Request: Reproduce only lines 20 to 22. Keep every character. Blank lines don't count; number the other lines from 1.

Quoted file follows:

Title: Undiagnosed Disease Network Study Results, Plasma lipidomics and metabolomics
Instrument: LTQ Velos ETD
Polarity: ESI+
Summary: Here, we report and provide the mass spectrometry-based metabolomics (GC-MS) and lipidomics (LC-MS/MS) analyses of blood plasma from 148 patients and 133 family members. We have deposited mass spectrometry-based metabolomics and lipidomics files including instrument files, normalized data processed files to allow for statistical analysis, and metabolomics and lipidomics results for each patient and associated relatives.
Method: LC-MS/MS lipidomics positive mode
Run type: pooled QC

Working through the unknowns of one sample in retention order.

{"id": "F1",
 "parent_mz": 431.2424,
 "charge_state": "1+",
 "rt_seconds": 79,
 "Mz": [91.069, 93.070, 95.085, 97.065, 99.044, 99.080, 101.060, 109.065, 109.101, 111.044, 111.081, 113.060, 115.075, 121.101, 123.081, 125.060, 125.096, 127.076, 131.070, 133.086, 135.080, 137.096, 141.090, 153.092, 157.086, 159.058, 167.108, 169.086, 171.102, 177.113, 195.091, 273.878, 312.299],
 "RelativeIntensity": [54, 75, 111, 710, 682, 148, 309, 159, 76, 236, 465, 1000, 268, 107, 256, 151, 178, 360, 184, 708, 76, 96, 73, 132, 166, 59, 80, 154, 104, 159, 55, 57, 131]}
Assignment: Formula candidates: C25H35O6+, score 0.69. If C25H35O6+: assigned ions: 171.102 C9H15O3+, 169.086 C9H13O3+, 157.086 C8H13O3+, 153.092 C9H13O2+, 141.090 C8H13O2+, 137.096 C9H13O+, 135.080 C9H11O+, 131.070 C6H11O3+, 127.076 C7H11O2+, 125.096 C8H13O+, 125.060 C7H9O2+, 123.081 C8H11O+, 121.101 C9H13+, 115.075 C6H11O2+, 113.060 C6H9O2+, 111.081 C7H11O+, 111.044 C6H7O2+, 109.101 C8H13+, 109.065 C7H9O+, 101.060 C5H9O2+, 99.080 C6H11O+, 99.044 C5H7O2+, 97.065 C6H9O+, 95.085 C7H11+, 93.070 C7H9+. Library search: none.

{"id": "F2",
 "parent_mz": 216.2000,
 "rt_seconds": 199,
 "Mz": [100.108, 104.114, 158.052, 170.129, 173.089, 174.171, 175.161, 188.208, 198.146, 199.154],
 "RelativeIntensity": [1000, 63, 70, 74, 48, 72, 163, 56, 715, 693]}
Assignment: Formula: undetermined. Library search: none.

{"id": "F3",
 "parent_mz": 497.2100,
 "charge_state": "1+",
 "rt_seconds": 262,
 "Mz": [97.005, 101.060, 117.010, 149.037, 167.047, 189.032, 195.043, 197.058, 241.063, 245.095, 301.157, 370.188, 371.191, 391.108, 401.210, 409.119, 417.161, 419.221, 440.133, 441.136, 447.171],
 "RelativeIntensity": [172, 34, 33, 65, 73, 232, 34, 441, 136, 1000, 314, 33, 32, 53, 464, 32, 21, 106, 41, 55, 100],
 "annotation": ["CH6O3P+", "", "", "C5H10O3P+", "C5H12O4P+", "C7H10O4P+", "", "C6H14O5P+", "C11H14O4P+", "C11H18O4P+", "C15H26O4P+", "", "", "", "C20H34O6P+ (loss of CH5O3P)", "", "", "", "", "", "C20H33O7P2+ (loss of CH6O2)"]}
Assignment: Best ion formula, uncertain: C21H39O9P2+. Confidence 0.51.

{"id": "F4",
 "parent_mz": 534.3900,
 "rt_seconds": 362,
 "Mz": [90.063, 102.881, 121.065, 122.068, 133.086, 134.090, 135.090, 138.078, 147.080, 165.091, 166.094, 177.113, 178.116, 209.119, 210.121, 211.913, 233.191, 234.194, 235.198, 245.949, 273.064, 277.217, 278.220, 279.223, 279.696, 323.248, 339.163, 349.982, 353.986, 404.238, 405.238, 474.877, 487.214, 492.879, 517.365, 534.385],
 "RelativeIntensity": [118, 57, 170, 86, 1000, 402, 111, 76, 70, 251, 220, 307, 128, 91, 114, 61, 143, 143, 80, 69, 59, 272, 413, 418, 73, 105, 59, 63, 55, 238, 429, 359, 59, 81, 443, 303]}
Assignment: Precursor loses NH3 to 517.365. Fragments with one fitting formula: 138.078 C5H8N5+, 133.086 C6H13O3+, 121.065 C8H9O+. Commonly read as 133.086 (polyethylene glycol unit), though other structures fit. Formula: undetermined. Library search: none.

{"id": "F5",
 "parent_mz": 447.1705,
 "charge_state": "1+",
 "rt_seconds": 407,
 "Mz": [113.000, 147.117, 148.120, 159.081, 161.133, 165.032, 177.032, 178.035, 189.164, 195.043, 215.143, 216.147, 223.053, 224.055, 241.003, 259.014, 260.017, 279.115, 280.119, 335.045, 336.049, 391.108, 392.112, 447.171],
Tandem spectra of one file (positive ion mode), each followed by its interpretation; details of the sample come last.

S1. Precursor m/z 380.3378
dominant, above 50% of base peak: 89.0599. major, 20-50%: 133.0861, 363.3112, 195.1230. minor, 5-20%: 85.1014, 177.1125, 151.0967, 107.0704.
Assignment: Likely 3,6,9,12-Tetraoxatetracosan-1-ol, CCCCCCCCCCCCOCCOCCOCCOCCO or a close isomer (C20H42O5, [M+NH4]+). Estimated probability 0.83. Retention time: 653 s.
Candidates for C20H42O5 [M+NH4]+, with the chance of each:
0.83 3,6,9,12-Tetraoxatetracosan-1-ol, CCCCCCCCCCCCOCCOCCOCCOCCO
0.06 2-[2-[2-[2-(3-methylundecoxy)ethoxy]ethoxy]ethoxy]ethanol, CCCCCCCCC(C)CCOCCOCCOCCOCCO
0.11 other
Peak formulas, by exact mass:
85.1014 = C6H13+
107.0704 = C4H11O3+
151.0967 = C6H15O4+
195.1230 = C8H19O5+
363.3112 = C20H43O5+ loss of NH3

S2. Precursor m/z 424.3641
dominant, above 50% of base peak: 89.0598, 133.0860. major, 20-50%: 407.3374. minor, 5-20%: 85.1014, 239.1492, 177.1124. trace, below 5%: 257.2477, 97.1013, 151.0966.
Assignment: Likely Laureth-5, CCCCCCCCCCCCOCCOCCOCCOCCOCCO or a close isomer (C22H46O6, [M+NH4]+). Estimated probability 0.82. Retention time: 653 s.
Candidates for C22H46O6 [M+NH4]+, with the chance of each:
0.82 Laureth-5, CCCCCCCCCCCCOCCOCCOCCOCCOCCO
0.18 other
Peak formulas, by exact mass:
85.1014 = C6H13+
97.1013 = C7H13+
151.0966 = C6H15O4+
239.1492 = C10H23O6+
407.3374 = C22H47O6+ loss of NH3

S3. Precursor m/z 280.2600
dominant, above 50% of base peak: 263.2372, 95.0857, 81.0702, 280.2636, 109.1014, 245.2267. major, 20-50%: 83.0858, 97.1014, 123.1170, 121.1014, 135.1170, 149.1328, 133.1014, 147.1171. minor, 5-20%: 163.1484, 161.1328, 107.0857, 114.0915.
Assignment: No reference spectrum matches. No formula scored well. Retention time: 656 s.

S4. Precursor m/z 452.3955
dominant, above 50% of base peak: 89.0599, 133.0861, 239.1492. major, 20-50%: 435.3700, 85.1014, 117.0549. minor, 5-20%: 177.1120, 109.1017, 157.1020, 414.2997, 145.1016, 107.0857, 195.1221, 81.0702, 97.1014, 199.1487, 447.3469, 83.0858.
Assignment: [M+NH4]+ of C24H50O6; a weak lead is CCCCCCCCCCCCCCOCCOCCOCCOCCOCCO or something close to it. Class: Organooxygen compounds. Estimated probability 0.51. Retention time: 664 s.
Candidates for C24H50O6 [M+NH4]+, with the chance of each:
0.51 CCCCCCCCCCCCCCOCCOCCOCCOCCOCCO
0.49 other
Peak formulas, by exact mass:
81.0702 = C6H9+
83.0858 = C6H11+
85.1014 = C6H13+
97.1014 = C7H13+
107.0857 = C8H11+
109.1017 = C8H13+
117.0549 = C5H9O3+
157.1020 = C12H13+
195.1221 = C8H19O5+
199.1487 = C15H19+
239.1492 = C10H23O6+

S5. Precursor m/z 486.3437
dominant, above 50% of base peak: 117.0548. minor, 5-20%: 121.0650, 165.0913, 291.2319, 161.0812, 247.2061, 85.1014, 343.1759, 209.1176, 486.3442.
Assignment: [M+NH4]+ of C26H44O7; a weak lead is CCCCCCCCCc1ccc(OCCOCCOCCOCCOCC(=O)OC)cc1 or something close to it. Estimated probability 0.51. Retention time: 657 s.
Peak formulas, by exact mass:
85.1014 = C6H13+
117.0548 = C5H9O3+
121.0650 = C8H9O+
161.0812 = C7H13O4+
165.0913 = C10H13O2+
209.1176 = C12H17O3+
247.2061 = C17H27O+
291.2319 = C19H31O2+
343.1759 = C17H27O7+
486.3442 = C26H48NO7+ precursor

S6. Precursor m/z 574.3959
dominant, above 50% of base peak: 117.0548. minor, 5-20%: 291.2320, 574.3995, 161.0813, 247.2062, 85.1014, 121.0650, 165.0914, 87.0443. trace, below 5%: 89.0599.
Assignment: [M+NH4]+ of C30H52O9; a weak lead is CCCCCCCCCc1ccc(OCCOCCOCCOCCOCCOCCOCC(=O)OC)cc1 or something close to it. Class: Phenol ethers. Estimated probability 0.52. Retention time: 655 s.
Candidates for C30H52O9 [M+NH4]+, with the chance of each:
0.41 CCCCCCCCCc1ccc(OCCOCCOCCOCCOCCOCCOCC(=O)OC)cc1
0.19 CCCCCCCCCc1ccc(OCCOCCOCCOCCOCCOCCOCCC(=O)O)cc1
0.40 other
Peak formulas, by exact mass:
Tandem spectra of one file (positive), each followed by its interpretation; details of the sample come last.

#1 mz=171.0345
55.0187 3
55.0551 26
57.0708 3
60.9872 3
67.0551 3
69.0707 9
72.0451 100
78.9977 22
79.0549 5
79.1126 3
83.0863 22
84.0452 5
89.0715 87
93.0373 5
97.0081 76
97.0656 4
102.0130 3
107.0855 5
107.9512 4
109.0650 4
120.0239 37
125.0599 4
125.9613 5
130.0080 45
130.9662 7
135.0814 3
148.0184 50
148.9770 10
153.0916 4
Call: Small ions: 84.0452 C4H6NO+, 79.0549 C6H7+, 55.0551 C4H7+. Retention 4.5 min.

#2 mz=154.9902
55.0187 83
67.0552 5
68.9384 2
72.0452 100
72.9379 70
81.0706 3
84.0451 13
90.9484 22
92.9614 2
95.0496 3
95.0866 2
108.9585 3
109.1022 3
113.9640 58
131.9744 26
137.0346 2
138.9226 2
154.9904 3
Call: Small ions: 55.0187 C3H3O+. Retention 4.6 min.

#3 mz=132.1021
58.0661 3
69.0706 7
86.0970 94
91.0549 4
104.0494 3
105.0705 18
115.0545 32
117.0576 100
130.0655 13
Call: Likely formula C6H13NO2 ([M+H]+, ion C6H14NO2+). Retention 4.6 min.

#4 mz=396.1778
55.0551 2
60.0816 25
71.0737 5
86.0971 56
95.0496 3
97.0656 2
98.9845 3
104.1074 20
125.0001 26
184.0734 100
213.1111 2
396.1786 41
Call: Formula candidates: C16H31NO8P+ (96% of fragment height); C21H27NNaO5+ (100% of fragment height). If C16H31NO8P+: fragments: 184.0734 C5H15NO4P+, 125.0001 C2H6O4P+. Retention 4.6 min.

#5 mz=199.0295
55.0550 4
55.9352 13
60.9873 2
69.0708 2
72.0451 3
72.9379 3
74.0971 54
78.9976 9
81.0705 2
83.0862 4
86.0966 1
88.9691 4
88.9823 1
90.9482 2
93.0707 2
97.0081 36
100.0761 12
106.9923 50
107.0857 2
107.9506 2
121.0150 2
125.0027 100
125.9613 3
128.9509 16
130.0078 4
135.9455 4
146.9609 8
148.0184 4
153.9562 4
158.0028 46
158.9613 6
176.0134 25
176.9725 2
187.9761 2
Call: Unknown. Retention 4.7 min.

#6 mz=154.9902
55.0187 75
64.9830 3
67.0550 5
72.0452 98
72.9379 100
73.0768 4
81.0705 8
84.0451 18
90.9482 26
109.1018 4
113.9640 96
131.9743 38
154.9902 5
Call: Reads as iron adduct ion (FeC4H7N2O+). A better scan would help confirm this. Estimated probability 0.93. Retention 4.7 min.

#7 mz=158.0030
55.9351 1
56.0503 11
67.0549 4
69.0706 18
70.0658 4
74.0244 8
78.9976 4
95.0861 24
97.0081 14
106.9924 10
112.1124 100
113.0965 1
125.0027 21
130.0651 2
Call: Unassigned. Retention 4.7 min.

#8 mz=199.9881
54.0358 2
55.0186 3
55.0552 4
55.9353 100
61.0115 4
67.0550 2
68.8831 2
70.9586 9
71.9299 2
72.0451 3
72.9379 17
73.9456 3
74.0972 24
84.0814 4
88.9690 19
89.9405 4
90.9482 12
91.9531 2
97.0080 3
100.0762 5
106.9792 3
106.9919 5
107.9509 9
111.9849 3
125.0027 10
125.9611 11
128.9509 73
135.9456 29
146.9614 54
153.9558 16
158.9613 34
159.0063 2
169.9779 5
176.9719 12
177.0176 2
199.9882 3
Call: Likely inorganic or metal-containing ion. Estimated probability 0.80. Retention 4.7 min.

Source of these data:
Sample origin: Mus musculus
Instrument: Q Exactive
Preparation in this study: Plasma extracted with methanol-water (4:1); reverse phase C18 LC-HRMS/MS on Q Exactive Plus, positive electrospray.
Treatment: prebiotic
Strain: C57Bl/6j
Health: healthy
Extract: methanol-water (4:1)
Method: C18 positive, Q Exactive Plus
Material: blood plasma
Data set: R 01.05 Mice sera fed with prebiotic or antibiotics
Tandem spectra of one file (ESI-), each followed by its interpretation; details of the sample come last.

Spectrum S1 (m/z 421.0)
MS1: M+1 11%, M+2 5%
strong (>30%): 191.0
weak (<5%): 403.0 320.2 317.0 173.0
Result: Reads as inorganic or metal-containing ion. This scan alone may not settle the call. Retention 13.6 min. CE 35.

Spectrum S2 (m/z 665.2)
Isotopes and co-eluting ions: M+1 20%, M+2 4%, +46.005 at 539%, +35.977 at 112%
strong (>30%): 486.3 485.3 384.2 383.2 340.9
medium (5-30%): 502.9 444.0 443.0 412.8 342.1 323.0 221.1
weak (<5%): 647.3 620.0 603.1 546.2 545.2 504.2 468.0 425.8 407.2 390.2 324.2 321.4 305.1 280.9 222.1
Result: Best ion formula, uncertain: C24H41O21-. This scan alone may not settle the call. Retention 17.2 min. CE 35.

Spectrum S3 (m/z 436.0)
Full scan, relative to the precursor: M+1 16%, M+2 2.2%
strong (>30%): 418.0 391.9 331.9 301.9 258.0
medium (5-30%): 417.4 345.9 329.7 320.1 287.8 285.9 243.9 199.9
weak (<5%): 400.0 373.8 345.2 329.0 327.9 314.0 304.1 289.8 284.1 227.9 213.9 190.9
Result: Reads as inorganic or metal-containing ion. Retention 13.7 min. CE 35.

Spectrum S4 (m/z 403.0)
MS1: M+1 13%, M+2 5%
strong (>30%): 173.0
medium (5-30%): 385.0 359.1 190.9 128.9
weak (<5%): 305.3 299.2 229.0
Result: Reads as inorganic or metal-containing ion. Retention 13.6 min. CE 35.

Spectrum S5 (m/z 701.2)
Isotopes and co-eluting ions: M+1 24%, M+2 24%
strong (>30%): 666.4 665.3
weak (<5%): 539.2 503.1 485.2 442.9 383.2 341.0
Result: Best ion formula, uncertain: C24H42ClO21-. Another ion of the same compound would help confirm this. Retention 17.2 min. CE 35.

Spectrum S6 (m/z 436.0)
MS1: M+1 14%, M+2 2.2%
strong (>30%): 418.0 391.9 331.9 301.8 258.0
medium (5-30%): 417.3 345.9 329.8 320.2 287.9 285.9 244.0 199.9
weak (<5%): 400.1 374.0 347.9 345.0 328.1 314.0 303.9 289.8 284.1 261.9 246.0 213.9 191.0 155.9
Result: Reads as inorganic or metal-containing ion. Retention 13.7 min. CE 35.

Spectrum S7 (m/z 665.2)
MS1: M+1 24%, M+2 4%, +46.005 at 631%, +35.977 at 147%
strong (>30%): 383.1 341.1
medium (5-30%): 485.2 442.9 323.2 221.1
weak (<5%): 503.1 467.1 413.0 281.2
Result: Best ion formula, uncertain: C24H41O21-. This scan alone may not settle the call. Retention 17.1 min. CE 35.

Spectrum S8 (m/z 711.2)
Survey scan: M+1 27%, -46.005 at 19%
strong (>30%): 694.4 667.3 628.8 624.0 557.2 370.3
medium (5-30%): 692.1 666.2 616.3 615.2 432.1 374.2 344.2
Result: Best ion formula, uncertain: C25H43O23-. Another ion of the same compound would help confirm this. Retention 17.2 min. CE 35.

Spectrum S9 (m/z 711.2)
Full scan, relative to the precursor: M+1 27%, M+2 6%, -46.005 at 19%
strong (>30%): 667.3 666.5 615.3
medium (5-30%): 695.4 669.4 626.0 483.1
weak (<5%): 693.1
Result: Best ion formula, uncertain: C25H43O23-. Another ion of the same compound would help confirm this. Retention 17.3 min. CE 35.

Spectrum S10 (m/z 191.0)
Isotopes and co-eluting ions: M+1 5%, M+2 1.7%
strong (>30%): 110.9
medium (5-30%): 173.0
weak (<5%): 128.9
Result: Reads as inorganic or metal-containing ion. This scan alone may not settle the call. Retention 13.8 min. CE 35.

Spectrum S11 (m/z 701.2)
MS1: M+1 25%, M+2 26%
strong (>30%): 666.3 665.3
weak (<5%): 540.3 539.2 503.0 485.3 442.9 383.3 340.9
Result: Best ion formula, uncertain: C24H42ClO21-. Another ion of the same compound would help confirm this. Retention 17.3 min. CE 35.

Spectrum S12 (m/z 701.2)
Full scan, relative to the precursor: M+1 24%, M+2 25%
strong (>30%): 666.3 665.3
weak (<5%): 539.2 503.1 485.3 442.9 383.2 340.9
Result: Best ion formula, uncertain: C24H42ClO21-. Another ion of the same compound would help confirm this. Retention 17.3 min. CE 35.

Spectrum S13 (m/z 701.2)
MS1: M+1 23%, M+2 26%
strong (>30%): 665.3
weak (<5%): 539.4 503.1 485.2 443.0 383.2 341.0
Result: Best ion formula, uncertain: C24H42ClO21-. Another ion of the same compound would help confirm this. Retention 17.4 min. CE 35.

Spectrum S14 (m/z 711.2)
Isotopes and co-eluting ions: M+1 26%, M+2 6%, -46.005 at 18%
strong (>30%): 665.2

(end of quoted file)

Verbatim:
Assignment: Formula: undetermined. Library search: none.

{"id": "F3",
 "parent_mz": 497.2100,